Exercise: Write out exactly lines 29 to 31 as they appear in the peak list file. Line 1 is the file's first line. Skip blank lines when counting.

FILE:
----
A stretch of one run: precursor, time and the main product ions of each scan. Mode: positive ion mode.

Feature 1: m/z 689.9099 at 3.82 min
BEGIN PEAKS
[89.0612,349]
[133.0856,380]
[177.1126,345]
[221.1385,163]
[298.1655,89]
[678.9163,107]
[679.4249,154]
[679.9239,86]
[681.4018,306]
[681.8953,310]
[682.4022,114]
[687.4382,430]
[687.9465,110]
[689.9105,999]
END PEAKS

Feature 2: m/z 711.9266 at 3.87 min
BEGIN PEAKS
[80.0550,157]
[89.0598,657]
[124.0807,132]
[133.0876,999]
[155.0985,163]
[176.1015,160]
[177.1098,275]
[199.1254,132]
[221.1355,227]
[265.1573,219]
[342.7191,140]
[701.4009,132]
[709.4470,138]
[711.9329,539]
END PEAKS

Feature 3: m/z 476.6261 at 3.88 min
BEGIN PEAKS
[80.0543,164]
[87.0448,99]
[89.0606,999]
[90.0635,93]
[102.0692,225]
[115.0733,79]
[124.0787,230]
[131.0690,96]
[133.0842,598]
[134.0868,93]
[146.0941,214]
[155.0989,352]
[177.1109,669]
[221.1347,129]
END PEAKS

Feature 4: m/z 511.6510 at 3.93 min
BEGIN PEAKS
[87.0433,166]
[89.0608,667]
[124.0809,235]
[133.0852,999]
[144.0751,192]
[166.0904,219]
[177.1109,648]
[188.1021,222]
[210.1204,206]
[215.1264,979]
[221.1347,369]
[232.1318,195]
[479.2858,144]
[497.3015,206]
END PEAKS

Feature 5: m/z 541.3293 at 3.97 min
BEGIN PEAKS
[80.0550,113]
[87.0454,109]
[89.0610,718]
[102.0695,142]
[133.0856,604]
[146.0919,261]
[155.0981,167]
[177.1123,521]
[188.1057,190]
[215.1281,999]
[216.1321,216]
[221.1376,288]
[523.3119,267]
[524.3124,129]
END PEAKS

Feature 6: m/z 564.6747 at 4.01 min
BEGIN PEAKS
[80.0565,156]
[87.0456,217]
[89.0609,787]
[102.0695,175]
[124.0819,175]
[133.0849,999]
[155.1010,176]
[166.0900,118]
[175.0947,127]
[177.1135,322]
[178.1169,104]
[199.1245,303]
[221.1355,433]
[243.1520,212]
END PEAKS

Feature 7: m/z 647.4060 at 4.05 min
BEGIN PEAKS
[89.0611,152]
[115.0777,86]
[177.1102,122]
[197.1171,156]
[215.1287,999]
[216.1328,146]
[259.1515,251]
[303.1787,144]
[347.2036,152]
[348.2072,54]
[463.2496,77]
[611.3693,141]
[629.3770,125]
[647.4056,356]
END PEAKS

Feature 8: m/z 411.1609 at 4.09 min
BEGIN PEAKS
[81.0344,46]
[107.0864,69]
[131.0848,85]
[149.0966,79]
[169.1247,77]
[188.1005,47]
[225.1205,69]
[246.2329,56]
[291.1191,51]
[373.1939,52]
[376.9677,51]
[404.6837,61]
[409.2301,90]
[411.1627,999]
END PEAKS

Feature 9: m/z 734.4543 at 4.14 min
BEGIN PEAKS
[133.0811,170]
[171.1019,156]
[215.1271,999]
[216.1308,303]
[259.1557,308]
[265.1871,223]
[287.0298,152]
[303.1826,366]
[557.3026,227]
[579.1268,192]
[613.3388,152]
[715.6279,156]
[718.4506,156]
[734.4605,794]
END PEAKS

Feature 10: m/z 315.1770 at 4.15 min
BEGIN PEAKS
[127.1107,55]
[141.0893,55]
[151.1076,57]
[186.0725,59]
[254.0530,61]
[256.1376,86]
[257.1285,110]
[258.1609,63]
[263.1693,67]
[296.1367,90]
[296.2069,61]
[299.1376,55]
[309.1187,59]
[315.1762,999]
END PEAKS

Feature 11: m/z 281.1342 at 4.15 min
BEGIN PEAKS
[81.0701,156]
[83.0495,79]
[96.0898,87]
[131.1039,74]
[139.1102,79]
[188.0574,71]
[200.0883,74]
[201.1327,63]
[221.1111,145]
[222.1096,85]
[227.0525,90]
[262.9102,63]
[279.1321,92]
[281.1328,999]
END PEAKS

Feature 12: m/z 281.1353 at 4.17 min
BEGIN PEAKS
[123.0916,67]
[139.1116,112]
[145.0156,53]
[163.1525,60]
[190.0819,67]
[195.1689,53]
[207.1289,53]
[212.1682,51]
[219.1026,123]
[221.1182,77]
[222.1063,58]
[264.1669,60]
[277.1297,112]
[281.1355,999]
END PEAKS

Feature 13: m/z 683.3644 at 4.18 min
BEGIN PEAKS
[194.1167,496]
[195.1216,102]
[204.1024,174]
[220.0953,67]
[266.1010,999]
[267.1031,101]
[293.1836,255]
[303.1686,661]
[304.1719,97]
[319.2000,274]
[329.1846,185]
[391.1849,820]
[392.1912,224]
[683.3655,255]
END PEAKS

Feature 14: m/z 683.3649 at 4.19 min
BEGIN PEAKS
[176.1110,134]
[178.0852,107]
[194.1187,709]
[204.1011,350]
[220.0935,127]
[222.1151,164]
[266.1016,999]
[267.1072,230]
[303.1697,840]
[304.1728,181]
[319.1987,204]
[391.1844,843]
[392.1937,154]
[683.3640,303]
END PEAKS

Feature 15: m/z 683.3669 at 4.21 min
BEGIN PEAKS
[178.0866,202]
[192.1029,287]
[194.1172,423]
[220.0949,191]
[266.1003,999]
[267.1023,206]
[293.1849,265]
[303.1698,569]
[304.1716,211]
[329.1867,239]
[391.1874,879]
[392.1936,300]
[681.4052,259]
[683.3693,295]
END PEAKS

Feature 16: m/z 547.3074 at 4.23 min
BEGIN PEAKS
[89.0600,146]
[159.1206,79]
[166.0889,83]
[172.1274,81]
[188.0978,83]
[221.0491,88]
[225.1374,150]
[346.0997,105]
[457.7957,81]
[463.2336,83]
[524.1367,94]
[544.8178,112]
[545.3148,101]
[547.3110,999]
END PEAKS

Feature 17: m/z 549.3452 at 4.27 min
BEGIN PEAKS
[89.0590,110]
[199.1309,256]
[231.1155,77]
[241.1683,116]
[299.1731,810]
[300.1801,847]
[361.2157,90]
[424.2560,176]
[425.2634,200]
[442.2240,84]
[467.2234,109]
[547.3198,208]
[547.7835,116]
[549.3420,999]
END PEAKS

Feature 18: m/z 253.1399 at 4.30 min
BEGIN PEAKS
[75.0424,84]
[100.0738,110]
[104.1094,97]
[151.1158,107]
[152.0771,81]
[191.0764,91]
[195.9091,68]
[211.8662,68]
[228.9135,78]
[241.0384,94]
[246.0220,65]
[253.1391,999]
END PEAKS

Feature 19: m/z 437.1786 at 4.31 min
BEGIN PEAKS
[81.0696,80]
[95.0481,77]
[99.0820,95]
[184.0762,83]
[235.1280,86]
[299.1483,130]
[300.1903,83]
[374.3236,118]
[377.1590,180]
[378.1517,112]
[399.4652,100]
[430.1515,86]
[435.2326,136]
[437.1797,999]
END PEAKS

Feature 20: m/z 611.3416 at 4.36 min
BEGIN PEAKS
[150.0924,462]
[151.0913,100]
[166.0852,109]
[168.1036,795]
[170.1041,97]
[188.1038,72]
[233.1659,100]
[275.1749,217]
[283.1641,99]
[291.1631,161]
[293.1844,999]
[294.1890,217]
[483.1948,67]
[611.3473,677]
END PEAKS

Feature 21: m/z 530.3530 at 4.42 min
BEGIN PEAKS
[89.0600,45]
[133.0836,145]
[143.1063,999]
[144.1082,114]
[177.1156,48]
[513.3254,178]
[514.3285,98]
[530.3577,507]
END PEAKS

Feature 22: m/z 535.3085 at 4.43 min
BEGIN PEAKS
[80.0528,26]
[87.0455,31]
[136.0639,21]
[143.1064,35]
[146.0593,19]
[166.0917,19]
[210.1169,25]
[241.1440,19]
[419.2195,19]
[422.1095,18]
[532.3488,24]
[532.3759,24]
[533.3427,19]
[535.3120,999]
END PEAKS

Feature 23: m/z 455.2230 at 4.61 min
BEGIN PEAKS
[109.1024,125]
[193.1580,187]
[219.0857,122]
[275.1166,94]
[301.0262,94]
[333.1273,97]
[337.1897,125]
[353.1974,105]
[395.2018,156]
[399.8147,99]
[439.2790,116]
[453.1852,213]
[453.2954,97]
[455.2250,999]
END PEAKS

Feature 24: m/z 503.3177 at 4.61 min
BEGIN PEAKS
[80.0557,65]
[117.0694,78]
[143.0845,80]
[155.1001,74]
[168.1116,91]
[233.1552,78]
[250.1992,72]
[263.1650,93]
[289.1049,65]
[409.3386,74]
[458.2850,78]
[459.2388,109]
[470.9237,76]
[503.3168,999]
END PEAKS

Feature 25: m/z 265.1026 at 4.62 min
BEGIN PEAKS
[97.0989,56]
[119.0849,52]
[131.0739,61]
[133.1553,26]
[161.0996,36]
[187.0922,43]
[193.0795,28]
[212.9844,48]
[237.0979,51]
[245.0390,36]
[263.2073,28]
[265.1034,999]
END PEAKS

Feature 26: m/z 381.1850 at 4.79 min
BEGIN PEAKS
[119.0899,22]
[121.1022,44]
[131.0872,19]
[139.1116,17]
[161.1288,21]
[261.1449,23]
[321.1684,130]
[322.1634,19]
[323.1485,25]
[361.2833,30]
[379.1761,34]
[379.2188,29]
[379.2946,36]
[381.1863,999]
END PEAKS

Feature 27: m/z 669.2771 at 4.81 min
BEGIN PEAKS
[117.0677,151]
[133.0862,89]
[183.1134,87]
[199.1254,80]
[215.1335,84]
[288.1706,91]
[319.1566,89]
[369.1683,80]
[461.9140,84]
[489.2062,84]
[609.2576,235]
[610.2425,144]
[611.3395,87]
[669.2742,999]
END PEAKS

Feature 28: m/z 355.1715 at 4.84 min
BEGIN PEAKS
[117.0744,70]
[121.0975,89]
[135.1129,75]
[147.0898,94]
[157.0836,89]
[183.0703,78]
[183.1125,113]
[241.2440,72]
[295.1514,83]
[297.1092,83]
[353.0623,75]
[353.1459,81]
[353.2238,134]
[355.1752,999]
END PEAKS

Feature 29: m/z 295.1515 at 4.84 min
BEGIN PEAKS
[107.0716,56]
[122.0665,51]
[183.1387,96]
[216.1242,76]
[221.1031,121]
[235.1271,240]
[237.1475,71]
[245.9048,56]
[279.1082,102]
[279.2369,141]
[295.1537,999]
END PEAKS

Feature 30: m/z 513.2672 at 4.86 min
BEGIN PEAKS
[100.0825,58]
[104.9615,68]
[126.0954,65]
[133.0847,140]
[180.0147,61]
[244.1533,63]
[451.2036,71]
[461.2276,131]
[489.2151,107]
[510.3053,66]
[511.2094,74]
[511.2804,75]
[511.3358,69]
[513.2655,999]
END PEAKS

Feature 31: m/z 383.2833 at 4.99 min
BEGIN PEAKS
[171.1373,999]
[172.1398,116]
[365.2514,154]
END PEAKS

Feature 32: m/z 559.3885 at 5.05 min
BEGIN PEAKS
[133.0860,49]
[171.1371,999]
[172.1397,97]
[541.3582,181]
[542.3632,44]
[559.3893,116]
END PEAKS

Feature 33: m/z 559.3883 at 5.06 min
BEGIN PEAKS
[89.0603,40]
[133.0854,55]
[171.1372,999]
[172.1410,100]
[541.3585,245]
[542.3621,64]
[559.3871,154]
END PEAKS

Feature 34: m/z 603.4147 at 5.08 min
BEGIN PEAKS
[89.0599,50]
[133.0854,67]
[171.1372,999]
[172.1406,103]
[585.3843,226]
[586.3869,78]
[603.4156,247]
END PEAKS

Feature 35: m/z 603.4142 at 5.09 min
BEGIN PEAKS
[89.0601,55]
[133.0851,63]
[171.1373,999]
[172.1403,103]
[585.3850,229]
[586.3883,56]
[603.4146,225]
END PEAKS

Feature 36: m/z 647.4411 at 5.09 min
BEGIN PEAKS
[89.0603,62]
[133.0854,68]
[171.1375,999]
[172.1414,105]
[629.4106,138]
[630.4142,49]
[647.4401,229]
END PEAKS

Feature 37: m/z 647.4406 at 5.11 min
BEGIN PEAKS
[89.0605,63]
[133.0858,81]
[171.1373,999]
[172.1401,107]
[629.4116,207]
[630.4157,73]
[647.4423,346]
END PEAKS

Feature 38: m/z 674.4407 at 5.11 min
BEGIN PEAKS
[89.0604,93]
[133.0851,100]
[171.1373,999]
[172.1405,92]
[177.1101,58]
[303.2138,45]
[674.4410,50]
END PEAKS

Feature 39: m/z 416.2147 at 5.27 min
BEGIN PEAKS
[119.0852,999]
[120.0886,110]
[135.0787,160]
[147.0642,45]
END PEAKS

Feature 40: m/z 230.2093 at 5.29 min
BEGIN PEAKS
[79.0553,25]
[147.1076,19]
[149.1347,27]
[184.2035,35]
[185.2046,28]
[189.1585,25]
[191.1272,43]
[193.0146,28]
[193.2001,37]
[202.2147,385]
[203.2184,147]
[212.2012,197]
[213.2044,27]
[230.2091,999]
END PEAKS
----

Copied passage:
[221.1355,227]
[265.1573,219]
[342.7191,140]